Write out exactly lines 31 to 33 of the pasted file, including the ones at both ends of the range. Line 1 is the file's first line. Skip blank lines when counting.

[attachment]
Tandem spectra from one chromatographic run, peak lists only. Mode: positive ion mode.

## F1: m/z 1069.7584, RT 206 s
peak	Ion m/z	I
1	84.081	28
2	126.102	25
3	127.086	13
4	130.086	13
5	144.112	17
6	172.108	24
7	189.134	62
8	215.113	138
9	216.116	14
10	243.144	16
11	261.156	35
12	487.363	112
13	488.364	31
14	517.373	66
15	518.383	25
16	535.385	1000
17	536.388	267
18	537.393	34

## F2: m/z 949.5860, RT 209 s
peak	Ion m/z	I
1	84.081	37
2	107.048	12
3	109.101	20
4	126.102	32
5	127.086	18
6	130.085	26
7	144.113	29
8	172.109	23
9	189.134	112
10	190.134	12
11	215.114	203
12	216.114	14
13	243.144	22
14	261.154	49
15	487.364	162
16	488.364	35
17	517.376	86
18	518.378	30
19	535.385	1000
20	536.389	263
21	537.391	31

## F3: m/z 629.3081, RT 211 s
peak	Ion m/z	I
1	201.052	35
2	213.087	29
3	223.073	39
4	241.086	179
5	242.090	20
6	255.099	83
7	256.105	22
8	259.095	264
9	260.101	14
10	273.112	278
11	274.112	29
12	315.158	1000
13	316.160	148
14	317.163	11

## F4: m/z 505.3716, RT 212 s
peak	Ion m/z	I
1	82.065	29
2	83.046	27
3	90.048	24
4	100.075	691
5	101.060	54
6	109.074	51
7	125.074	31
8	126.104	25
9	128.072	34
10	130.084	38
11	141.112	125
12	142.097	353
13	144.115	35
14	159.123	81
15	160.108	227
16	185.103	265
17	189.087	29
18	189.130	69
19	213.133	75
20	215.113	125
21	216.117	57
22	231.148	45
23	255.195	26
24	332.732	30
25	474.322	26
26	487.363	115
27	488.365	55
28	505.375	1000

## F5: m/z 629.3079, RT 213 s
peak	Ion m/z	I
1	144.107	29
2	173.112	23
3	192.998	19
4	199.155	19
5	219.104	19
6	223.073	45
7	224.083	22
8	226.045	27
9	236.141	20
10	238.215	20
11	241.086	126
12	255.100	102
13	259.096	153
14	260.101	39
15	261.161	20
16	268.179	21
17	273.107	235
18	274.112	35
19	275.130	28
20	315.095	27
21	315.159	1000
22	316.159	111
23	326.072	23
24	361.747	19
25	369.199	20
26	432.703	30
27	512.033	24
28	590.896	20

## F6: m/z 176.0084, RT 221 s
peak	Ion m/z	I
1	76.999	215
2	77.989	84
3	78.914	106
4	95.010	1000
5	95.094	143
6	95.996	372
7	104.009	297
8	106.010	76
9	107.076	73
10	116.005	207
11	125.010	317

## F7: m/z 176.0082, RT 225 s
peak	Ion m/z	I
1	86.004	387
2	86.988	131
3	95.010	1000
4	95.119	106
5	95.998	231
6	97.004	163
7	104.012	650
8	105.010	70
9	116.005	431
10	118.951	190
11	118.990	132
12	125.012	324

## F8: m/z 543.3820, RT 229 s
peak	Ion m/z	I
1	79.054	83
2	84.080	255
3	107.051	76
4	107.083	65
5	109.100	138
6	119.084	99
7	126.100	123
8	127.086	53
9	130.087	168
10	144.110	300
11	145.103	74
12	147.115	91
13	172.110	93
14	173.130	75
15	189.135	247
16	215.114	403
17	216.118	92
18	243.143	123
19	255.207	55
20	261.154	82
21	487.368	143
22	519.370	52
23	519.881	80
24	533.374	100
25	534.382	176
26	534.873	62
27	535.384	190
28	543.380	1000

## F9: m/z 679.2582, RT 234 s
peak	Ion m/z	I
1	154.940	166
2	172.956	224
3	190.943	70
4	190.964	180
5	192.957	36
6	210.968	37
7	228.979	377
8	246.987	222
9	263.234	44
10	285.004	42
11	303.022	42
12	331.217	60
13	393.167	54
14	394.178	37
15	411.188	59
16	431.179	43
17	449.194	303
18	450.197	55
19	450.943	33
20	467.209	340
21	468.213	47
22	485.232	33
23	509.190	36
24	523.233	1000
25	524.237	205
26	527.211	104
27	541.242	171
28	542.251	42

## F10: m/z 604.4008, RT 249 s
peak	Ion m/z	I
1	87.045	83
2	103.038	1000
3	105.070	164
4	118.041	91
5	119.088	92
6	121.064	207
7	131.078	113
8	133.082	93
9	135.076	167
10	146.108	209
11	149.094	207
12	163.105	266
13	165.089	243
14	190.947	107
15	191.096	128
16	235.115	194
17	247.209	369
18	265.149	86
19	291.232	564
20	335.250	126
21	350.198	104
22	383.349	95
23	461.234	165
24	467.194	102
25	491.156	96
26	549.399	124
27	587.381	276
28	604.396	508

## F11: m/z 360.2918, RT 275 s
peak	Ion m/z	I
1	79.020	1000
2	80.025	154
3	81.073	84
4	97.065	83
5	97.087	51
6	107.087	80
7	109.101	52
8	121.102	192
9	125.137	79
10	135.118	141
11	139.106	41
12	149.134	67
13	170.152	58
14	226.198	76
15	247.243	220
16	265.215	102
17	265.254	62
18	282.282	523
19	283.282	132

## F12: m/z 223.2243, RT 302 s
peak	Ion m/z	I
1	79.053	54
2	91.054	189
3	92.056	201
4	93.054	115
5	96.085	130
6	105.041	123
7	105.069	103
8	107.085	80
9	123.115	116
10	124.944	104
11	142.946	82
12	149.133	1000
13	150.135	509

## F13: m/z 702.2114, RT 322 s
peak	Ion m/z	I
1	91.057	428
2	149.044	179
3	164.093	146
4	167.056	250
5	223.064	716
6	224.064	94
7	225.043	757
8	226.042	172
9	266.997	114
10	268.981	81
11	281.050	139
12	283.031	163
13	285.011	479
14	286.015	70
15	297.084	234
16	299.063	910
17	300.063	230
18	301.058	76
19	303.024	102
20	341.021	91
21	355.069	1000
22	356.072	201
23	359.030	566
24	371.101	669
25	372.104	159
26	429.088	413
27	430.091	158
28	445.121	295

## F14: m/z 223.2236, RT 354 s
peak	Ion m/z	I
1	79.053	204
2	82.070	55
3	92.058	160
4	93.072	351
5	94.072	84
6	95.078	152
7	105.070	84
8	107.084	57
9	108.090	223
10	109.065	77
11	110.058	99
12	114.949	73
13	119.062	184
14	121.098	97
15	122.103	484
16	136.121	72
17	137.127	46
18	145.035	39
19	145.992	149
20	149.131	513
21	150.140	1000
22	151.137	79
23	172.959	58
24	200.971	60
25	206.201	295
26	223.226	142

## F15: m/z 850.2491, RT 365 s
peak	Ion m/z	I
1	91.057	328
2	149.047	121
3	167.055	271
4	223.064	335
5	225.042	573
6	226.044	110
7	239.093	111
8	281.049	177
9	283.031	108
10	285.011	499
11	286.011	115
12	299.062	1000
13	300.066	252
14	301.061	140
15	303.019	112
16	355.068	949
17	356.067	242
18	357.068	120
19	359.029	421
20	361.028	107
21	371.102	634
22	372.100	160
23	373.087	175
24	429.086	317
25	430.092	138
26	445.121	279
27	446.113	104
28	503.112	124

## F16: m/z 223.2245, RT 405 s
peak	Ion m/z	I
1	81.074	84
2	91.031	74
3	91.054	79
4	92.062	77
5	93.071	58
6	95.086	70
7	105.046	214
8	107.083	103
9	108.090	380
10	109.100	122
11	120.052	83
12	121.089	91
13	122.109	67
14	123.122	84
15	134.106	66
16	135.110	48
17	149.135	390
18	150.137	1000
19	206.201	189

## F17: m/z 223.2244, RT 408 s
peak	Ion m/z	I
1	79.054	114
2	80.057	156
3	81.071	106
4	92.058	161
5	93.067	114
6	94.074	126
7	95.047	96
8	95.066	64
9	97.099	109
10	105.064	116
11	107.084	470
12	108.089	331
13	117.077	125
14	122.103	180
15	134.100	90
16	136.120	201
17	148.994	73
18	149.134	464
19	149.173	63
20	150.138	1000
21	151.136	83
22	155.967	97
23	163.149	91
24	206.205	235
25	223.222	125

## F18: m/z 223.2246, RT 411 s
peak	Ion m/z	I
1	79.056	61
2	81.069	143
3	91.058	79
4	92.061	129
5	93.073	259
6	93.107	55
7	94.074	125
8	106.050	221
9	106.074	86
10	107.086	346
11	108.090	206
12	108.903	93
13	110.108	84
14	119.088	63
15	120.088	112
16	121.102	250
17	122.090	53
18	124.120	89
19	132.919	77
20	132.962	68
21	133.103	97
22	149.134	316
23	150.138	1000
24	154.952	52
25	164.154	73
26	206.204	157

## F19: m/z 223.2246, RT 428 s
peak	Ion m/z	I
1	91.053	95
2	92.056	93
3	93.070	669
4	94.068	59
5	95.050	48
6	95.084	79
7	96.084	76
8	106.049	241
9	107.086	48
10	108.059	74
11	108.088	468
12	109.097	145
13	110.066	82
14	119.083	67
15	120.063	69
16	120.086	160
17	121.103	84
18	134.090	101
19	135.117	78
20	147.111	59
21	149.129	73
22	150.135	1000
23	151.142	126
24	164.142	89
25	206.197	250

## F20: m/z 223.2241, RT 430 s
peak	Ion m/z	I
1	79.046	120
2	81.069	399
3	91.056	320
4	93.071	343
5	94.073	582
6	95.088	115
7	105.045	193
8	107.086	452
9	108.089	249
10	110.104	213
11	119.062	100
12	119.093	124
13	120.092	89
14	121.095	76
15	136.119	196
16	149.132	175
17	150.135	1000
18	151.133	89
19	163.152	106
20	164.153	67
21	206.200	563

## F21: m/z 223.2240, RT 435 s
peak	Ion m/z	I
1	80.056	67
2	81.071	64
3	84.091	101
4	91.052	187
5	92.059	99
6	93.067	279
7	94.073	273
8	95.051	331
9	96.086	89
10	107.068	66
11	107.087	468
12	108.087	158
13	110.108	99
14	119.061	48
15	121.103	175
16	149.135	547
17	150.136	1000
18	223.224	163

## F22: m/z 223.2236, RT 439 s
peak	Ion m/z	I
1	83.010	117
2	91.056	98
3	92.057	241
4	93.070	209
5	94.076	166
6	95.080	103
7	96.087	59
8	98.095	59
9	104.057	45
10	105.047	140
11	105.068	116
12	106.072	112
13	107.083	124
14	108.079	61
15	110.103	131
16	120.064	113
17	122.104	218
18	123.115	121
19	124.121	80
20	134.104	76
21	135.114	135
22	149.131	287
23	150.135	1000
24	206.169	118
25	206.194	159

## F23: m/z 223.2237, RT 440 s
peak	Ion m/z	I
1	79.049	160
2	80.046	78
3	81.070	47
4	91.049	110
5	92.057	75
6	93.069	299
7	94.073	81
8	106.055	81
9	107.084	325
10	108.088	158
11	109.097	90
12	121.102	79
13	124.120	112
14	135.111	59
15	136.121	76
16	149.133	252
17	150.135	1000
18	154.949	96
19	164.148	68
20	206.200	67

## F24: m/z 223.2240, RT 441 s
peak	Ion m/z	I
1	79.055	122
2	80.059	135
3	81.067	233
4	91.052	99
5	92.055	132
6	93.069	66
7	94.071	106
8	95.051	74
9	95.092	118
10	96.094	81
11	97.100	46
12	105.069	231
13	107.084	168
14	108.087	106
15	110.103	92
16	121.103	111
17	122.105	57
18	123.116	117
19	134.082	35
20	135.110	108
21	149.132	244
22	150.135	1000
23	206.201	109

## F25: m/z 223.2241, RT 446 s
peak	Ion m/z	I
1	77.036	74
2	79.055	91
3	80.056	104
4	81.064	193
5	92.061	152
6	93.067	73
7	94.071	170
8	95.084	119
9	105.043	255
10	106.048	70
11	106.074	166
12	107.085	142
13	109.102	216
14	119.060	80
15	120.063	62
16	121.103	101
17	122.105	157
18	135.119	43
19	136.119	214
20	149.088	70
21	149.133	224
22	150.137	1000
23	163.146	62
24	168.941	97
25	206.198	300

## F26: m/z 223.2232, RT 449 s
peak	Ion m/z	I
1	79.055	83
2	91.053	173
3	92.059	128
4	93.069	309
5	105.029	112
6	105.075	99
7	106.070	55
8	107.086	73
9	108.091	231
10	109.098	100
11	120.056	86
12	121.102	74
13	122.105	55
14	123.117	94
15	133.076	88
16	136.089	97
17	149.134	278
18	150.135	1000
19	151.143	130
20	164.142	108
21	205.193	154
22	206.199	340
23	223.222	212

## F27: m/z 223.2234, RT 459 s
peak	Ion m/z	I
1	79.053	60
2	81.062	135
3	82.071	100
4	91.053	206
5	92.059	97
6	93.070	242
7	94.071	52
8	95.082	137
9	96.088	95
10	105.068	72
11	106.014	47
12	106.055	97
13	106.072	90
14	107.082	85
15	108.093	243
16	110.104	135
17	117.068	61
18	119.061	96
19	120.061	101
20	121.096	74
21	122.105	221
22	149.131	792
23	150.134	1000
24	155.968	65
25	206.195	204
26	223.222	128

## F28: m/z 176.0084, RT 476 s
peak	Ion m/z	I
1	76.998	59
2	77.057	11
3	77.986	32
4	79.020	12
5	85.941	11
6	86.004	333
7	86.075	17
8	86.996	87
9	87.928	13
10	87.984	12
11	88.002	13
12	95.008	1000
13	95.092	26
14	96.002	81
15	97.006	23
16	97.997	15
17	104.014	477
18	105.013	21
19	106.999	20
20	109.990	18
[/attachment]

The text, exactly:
8	172.109	23
9	189.134	112
10	190.134	12